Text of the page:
Disaster Report 4: Summer Memories – Switch

I know I tempered my expectations with Disaster Report 4. The game was supposed to be released on a previous generation of consoles and has been delayed for nearly 9 years. This was originally created with the PS3 in mind. Now the port is complete and Disaster Report 4 has been released on PS4, PC and Switch. Zettai Zetsumei Toshi 4 Plus: Summer Memories has somehow escaped from its never ending development with a button to switch to first person mode but is this a new Duke Nukem Forever game where it should have stayed in the past, or was it worth the wait and we’ll have some summer memories worth sharing?

Time for a slow cutscene with the intro song!

Disaster Report 4 is a very unique adventure game. You’ll be running, walking, crawling, driving, swimming or carrying from A to B either to simply progress the story or open up access to the next area. Although there are moments where you can climb over barriers, don’t expect to do any platforming as these are small moments in a long game of running back and forth. There are many moments where a small barrier will stop you despite the fact you scaled the side of a wall to get there. Every choice in the game has a ridiculous number of options which range drastically from super sleazy morally bankrupt demon to holier-than-thou saint. Disaster Report 4 has a Moral and Immoral points system to keep track of the choices but it becomes a token distraction. Your choices are largely just short term changes to the larger story being told. You can propose to a survivor and they’ll make a comment before going back to the main lines. Disaster Report 4 also has a survival system for keeping track of thirst, hunger and need for the toilet, but again the only downside of not taking care of these things is seeing your characters idle animation change and a constant groaning as you progress.

The foreshadowing to this ridiculous plot is insane

Even with a low expectation Disaster Report 4 is still a very rough experience. There’s a good reason the game won’t allow you to capture any video footage on the Switch. When you take a still image of the game there are moments that look pretty good but when it’s in motion the frame rate varies from choppy to almost unplayable. From start to finish there are sections of levels where everything will be running smooth enough and then for no visible reason it will tank down to 5-6 frames. This was in both handheld and docked it didn’t seem to make a difference. You can be walking around and a building can collapse in-front of you, impressively blowing out its windows and causing a realistic level of destruction and then you’ll be trying to walk towards a door and the entire switch will lock up. The clunky feeling isn’t helped with controls that feel stiff. Your character reacts to the kneeling button like they’ve the legs of a 60 year old. Everything requires extra thought because an accidental button press just results in more faff.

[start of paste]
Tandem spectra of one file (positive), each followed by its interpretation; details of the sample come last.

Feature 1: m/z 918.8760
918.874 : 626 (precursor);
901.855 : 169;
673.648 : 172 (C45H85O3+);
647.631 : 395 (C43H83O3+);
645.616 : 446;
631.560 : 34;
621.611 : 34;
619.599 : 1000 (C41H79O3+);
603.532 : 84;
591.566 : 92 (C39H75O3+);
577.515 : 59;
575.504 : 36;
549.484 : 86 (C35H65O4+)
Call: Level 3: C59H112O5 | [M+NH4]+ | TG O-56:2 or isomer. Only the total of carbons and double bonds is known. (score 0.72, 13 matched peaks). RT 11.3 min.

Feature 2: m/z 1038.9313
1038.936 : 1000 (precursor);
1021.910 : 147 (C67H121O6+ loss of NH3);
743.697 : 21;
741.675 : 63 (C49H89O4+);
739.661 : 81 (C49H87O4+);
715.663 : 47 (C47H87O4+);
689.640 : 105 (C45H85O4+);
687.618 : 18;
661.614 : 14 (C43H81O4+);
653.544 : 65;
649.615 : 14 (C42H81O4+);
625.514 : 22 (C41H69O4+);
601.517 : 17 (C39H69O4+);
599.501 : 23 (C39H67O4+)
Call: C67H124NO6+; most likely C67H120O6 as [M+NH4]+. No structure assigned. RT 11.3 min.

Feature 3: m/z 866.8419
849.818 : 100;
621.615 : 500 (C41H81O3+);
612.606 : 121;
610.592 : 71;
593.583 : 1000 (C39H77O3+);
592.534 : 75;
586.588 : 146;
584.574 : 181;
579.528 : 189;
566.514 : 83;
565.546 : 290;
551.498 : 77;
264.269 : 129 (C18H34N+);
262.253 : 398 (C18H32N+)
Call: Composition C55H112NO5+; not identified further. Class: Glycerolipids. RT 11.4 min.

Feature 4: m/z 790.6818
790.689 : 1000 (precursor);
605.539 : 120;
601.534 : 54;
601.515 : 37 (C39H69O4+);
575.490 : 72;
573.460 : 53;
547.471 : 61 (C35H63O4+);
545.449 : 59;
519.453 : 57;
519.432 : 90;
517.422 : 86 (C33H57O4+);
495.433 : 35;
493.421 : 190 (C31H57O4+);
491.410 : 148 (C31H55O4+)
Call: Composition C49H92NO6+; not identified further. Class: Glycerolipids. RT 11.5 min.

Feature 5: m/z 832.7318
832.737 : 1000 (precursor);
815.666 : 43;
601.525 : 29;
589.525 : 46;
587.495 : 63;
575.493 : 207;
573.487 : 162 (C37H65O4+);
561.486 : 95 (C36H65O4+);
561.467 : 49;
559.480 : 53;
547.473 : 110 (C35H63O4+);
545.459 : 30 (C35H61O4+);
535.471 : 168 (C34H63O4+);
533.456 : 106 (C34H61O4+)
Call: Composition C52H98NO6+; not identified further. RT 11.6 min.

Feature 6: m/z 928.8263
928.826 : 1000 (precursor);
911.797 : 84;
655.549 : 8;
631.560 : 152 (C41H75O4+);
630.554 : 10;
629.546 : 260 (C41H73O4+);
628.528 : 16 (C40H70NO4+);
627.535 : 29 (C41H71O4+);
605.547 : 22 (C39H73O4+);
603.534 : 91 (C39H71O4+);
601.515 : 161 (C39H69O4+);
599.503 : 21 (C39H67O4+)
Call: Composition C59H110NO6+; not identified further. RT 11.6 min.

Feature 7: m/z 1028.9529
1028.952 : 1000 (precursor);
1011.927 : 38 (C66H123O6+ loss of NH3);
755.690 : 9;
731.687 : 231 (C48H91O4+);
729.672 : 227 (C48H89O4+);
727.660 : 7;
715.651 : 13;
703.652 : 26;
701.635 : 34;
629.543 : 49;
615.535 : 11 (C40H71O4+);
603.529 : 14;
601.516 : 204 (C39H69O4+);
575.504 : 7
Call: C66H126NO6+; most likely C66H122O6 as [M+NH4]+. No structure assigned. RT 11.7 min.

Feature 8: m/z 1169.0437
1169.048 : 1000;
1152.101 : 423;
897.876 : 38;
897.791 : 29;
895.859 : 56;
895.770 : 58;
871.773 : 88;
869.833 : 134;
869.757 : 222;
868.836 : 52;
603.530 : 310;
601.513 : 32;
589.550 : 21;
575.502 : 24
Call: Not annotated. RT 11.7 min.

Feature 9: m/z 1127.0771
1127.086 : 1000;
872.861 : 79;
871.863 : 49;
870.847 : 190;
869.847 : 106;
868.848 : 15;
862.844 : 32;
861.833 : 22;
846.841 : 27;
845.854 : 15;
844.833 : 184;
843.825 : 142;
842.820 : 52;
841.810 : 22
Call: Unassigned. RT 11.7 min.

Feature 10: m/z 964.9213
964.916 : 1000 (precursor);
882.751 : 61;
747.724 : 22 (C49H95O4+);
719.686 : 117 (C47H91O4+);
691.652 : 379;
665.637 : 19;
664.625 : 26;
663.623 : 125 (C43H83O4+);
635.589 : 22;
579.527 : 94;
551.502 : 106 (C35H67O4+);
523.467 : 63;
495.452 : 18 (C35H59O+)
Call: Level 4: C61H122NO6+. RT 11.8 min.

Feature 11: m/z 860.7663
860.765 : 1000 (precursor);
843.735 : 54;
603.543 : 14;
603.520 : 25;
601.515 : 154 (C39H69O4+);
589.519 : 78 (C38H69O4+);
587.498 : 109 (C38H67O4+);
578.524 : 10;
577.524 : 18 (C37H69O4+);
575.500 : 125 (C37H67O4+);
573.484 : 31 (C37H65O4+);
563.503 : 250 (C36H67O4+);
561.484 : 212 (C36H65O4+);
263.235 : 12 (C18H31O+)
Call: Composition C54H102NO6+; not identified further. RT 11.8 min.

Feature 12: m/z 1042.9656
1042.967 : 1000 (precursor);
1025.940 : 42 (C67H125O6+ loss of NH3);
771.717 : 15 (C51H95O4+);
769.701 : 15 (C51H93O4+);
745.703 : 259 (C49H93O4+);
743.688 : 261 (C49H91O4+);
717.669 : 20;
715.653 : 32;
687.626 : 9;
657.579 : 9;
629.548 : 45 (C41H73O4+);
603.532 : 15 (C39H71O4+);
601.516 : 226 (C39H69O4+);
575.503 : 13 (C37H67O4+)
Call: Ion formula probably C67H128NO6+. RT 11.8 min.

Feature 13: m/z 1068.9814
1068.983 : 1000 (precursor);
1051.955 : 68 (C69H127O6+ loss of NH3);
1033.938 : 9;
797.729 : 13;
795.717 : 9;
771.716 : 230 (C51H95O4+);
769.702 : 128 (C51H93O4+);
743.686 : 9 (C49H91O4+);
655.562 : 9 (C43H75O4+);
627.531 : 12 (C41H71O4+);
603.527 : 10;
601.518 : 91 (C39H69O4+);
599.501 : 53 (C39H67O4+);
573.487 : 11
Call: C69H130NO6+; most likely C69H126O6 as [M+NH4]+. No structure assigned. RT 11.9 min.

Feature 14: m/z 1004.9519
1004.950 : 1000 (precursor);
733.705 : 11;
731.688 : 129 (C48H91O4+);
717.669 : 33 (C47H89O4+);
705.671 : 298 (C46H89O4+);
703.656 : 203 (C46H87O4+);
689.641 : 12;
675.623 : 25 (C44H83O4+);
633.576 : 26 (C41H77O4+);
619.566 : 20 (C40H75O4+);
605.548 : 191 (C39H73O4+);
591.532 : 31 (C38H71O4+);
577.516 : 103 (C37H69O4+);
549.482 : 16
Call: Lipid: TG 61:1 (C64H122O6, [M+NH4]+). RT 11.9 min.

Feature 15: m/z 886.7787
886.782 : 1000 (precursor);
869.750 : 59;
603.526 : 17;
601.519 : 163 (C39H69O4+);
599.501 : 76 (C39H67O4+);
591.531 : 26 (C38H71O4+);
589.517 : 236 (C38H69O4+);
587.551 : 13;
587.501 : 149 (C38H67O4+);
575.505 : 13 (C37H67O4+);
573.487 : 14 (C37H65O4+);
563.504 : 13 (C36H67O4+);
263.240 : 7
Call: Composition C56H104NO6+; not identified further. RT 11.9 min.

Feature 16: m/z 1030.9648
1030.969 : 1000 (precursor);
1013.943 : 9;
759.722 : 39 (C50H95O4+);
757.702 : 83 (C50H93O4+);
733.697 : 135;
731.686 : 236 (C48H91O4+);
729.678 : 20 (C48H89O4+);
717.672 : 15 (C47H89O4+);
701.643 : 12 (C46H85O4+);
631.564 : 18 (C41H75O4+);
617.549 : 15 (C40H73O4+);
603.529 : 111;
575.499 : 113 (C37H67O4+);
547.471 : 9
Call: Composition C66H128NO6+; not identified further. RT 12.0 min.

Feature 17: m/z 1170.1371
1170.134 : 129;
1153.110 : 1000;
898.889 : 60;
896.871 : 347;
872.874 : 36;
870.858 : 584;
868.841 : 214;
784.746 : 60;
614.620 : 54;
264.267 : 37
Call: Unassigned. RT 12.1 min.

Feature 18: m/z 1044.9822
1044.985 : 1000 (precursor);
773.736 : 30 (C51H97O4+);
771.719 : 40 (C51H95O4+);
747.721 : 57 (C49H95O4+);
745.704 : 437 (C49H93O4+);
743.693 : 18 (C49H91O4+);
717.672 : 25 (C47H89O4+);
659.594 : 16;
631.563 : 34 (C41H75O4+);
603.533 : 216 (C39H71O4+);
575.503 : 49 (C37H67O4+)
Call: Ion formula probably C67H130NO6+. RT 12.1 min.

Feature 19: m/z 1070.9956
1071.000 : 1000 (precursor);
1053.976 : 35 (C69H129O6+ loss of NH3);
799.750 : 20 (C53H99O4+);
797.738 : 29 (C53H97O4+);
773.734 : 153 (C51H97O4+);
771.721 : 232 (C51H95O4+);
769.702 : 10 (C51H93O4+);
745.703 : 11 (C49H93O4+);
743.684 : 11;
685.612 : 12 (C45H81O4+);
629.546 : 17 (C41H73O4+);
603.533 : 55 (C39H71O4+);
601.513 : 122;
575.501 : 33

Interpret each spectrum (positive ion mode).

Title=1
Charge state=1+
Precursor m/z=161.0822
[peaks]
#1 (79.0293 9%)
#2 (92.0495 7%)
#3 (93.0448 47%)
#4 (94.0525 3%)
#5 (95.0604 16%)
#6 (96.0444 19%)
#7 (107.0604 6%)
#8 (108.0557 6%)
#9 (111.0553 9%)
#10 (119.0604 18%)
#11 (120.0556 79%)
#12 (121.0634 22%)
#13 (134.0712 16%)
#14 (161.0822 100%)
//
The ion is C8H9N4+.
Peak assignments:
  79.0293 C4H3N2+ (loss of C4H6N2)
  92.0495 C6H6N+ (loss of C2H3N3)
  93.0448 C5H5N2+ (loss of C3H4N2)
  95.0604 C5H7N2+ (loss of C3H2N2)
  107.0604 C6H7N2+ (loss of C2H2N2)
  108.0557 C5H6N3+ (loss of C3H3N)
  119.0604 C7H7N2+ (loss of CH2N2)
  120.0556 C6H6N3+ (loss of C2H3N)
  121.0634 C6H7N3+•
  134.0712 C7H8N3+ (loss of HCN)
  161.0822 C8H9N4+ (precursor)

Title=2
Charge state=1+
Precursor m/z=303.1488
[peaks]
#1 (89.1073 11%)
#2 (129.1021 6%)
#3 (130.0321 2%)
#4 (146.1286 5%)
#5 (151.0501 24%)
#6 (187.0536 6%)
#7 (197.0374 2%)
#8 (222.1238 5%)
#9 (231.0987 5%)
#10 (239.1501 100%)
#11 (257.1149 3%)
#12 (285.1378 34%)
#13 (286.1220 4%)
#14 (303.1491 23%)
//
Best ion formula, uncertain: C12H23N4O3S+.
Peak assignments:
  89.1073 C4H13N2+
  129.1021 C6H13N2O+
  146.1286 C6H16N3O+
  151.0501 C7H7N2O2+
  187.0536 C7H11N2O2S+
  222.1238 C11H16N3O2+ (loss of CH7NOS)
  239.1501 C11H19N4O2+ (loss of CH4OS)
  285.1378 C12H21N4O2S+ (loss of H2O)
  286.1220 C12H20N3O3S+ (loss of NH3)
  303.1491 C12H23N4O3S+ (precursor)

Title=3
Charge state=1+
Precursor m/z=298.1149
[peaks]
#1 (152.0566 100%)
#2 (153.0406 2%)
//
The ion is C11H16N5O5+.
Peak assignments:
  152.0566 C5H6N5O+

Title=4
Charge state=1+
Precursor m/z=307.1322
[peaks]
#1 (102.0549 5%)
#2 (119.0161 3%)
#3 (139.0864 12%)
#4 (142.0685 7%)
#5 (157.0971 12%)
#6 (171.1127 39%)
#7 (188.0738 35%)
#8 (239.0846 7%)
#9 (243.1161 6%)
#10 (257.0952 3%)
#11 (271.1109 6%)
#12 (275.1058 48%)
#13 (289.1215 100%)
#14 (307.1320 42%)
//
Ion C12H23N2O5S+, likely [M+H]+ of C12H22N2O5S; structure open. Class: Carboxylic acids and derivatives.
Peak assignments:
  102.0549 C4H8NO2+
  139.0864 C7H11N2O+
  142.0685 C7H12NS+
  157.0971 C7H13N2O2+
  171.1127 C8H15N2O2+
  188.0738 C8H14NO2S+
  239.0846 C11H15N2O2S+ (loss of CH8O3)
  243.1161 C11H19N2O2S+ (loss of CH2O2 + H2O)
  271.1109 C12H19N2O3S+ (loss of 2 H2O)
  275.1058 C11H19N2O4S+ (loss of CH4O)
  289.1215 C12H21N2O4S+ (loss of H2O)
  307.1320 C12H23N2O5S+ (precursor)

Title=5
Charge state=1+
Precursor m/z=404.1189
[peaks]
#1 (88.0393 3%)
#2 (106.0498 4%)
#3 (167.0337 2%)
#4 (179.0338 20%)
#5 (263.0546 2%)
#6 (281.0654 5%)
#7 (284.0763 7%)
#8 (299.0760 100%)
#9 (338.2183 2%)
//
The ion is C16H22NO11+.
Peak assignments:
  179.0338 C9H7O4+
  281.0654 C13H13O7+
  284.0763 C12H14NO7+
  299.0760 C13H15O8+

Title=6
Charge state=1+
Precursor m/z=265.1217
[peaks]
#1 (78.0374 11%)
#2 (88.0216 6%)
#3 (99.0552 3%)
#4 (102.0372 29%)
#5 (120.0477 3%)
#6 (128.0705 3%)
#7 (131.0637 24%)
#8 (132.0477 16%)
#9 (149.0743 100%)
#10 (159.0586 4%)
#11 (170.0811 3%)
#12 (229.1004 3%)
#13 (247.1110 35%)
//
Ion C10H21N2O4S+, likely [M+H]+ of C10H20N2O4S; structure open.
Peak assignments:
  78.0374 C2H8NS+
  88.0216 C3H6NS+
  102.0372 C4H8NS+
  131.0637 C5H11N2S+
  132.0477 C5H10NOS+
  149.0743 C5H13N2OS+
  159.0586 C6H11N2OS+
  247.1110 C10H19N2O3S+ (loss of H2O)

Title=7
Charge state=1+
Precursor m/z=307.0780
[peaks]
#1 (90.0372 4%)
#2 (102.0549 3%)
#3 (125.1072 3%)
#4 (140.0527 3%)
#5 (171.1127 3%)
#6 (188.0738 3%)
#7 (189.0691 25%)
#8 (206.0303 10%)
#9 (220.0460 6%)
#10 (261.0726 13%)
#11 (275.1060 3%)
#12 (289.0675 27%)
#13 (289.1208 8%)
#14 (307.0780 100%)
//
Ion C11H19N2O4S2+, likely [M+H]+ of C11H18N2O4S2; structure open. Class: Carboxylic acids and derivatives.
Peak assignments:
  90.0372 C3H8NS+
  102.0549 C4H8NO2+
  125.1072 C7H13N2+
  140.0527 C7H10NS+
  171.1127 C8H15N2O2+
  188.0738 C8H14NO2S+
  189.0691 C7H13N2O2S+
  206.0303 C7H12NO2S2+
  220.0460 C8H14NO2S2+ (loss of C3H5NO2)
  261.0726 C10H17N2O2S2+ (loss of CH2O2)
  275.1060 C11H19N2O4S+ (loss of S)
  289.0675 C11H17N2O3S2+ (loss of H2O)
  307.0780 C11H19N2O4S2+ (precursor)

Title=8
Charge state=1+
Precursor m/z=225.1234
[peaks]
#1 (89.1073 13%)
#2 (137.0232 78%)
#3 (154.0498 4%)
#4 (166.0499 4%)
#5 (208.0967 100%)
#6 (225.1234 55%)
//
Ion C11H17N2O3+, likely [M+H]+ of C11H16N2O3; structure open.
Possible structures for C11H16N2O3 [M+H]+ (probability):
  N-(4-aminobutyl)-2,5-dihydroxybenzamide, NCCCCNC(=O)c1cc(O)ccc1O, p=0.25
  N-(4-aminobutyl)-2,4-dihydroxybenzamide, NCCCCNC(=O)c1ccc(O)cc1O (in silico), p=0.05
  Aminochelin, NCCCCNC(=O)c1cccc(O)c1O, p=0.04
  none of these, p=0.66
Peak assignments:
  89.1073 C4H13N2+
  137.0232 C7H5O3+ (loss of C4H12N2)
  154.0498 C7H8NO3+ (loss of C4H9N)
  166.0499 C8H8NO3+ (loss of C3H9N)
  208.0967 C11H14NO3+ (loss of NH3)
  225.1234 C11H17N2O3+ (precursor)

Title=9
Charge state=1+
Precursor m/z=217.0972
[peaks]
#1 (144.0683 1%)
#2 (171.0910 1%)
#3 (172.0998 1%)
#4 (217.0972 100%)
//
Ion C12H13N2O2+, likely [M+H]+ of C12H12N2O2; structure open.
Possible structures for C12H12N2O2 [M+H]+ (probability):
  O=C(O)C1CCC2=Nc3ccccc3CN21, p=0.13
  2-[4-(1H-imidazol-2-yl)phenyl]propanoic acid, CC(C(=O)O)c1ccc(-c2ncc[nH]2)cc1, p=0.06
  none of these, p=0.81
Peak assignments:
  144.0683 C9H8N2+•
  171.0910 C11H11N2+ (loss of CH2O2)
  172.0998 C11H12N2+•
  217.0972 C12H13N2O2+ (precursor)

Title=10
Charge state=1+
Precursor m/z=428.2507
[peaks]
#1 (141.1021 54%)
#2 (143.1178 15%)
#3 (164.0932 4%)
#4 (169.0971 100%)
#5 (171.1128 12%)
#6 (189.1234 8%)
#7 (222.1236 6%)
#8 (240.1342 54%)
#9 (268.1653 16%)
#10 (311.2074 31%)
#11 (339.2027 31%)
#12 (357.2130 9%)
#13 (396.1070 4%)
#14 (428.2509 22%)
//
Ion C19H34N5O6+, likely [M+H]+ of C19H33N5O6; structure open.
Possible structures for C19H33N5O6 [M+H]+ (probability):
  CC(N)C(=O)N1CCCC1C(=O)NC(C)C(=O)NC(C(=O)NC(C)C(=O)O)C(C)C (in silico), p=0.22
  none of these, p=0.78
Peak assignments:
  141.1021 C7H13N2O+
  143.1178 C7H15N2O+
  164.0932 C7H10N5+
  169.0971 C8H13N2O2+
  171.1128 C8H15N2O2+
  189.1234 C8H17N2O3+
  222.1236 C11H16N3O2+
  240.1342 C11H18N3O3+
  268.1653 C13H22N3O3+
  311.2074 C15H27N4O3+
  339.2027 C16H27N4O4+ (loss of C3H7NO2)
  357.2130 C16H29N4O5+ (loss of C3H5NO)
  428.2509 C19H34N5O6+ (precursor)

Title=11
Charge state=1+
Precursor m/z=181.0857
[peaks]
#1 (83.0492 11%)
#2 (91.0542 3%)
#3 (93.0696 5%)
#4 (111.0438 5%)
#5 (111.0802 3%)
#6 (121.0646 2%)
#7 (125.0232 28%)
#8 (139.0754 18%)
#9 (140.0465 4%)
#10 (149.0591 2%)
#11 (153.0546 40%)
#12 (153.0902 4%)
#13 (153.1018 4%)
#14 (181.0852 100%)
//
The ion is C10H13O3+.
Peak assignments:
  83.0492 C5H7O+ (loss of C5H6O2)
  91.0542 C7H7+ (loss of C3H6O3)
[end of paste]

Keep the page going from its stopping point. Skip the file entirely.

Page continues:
Stress replaces your life/hp points but can be cleared at each save point

Unfortunately there is a ridiculous amount of faffing here and every area of Disaster Report 4 is stretched out far too long. You will find large empty spaces which require running across, busy areas where you’ll have to talk to every single npc and plenty of frustrating backtracking throughout. It would be nice to explore the areas but they all tend be the same prefabbed area with the occasionally different npc thrown in. Each new area is treated less as an exciting discovery and more like a new hub to run back and forth until boredom sets in again. A lot of the games unique and brilliant ideas are watered down to the point of being frustrating nuisances. A scavenger hunt through collapsing flats is ruined by needlessly slow backtracking. There are moments where you get to control vehicles and the scooters and bikes feel fantastic but these are incredibly short lived moments and the scene where you’re stuck in the horribly slow clunky boat feels like it lasts forever and it returns in the next area to just add in more frustration.

Wait, wasn’t there a building over there a few seconds ago?

Any disaster game that tries to have a sense of humour is going to have to walk a fine line with tone throughout and Disaster Report 4 rocks back and forth on this. Finding your way into a shelter area is handled as expected, then selling those people “miracle water” and becoming worshiped is treated as ridiculous as it sounds but when a foreigner gets mistaken for a conman and has stones thrown at him the game makes it very clear at the start if you want to be immoral it’s not going to be funny about it. You find out that if you push it too far you baseball power throw a rock at him hard enough to knock him over backwards and the scene becomes a farce again. You can be dressed as a ridiculous sushi chef with a Tengu mask and baseball gloves but the impact of walking through a completely burnt out area is pretty powerful. Again that powerful misery only lasts a moment before an unsubtle Hitler looking landlord tries to evict tenants from the charred remains and stomps on a grave with no recompense and nobody taking any action. The tenants agree that it should be case and you just move onto the next train wreck Disaster Report 4 has to offer.